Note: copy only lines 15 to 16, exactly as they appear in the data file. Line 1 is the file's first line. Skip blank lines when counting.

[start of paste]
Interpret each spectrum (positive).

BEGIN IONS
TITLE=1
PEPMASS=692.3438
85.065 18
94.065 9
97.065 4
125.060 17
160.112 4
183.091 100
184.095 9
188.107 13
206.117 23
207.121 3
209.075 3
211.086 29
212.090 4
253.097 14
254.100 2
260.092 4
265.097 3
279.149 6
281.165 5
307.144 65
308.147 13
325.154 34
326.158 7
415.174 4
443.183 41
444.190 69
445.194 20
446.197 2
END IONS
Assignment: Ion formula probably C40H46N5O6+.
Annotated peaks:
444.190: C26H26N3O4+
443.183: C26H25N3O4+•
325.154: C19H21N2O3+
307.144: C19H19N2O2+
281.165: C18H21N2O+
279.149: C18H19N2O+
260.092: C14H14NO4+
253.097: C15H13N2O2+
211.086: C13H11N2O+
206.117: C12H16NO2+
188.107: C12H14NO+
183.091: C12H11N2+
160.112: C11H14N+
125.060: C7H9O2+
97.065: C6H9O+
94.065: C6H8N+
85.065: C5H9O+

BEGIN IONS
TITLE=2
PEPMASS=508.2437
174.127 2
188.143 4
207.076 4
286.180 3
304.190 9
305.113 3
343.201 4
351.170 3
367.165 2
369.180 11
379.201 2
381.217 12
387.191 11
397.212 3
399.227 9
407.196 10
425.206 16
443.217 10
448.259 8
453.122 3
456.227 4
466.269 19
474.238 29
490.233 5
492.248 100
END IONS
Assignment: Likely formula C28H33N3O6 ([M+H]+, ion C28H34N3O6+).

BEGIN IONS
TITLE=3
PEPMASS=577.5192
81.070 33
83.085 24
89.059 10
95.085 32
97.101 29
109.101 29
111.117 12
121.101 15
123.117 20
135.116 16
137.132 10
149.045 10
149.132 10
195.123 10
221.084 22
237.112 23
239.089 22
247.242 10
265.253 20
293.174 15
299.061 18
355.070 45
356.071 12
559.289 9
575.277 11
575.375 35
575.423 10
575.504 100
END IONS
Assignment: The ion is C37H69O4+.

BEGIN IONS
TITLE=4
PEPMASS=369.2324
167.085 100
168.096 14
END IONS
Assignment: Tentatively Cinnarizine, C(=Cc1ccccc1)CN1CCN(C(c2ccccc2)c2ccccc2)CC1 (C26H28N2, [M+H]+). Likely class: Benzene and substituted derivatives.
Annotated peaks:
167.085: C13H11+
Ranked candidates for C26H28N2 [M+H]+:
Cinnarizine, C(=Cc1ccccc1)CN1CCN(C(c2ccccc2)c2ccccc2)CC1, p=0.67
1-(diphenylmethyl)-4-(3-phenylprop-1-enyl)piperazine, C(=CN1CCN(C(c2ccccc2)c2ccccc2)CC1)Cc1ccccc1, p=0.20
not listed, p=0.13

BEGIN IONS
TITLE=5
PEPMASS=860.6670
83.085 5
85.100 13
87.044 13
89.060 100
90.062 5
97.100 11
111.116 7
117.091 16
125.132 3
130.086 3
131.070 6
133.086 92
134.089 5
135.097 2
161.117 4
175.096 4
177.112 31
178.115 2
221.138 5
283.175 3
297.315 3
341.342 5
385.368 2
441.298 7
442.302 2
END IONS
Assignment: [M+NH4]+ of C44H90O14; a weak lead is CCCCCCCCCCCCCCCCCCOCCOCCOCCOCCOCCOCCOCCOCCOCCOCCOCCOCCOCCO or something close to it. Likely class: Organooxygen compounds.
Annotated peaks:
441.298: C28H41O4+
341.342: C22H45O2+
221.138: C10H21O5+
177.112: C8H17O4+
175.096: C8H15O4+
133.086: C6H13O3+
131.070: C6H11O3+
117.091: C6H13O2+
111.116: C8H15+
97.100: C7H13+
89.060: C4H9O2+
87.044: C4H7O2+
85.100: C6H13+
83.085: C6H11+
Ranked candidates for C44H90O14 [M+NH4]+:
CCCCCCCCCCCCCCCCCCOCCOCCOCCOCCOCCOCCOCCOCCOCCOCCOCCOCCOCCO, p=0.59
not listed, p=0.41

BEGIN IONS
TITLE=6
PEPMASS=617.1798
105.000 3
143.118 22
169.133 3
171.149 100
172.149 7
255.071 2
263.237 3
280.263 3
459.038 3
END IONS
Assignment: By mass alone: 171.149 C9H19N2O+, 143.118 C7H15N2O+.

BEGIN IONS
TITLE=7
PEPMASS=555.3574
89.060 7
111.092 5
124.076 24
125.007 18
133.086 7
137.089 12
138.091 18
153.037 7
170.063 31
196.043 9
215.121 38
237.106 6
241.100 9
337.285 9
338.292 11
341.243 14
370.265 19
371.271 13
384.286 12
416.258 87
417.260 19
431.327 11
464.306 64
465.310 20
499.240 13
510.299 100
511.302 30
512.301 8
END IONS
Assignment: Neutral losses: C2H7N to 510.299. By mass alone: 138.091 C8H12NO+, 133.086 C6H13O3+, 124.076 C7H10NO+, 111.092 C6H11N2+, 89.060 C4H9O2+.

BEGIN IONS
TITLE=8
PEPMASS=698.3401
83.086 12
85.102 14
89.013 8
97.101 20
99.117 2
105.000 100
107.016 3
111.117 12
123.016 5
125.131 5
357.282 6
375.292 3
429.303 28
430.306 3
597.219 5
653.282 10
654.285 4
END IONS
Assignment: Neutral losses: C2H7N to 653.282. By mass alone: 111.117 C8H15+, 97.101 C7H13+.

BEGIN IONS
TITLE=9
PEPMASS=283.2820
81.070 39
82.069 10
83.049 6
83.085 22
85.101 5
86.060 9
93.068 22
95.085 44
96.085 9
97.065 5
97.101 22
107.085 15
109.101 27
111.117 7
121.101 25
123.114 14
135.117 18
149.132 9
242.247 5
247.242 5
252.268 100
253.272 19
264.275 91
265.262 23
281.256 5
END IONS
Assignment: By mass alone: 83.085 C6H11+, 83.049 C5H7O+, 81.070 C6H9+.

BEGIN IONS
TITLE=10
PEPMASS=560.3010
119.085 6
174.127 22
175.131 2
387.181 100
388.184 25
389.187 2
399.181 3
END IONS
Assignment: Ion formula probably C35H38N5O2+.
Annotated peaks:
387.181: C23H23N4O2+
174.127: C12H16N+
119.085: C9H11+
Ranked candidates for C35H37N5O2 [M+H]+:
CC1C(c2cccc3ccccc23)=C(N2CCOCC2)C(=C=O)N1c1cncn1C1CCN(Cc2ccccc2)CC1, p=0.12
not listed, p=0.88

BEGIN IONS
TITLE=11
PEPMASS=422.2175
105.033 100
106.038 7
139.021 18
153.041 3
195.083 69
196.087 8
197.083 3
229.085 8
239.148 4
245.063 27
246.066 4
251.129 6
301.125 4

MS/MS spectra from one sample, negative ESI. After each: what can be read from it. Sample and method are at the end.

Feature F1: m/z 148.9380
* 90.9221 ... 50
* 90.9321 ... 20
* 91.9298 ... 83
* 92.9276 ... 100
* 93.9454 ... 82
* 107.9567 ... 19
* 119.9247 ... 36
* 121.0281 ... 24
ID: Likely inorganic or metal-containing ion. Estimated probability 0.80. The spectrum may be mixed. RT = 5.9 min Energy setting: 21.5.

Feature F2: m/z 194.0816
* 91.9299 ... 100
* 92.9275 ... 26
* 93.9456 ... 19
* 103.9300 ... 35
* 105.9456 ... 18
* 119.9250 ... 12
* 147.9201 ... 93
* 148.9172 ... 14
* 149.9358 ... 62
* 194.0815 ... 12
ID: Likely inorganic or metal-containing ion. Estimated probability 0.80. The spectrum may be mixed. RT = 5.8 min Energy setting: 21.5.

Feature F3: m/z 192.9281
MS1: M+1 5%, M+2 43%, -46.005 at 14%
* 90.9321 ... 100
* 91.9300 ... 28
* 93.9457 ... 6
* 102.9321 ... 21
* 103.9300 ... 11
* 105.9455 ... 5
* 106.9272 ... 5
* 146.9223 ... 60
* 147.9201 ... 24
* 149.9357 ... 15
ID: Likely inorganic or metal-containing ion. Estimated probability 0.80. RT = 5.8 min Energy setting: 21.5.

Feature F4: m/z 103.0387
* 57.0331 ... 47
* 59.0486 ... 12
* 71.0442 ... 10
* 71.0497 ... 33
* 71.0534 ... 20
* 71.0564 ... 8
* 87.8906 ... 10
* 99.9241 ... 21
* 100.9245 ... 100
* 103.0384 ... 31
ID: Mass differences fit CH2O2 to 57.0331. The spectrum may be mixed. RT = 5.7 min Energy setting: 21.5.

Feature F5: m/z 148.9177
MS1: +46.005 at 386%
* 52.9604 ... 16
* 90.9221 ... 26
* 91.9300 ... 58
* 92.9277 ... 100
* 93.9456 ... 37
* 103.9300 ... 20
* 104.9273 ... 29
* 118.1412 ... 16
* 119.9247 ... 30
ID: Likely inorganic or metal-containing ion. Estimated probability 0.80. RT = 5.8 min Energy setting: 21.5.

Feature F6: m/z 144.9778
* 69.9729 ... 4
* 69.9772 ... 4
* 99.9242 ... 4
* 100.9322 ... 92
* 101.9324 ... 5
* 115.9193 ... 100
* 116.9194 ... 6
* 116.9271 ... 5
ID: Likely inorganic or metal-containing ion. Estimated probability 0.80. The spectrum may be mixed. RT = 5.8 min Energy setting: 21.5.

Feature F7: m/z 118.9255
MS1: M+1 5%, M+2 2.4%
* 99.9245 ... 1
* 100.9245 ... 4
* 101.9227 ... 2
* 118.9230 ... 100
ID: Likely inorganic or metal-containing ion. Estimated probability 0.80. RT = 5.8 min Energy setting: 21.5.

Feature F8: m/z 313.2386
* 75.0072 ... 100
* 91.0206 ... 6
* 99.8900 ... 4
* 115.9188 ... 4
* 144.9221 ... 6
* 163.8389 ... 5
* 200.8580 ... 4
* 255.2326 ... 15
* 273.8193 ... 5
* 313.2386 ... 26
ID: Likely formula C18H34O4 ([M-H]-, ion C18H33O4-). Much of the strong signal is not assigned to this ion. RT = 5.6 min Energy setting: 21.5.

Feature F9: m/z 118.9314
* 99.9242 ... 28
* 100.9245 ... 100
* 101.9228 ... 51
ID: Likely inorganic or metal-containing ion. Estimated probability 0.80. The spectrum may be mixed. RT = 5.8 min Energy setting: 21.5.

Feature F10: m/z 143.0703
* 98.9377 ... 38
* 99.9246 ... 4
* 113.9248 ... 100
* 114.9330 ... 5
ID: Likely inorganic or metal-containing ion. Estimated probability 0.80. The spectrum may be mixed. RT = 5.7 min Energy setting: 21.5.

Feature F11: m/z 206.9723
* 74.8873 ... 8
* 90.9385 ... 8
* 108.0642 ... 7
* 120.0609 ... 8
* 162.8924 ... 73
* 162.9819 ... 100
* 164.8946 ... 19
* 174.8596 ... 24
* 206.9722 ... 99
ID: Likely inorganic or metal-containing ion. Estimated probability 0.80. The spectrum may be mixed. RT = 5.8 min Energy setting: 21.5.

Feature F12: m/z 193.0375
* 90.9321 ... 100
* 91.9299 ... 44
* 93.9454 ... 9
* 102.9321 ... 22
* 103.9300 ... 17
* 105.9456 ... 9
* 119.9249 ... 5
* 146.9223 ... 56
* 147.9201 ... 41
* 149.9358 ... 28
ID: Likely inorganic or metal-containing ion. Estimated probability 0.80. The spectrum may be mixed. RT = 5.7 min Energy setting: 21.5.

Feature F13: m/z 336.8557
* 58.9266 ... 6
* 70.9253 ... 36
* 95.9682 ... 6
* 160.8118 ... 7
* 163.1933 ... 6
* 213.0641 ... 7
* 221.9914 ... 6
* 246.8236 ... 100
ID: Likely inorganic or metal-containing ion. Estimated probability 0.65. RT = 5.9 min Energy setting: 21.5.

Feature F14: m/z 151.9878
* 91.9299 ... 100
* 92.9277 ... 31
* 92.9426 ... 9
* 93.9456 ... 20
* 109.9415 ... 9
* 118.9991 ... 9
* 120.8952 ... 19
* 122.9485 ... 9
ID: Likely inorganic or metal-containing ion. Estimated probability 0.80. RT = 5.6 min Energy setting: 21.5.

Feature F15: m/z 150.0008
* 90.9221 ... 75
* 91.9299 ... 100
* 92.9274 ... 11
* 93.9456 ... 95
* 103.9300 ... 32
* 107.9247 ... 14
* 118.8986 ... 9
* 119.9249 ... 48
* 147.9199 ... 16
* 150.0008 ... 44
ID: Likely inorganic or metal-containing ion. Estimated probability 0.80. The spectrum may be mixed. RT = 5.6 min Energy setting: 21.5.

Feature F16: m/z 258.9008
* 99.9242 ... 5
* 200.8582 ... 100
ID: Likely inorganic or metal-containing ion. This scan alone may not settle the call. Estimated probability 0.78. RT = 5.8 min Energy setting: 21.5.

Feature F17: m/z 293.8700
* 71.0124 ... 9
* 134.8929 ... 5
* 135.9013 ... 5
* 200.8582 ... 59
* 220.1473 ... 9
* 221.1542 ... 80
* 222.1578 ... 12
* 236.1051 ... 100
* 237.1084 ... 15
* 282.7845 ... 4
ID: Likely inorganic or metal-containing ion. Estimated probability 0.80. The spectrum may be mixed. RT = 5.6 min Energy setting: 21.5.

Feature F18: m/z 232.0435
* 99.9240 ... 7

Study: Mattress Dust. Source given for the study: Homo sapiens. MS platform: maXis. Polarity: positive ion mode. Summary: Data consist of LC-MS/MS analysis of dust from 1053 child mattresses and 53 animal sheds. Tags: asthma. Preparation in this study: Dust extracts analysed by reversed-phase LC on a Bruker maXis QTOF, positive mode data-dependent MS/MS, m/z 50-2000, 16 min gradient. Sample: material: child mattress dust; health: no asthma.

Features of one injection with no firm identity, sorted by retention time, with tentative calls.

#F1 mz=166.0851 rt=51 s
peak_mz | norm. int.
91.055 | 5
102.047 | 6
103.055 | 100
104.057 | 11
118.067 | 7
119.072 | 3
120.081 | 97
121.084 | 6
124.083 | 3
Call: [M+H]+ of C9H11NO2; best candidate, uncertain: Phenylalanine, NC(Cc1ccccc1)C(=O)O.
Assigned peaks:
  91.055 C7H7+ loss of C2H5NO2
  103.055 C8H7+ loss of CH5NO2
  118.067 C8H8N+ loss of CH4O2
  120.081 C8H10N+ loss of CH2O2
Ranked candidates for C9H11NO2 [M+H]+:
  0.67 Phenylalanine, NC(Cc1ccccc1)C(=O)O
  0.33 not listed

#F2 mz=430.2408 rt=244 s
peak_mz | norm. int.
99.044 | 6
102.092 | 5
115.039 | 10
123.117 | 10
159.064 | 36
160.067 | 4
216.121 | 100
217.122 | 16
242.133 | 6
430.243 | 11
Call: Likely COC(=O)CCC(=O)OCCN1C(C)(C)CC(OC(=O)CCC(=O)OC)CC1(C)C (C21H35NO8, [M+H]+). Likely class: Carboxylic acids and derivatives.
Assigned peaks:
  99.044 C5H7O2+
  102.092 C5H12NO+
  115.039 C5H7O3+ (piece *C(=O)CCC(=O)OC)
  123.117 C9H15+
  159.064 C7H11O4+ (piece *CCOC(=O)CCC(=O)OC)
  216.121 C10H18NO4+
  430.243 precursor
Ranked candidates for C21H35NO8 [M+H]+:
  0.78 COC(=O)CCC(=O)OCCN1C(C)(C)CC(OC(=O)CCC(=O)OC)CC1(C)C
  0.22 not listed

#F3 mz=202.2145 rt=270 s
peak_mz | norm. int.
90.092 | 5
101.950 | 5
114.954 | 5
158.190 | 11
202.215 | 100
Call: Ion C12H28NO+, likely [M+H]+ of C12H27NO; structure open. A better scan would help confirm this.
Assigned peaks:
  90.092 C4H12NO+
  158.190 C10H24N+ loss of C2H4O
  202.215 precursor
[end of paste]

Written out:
209.075 3
211.086 29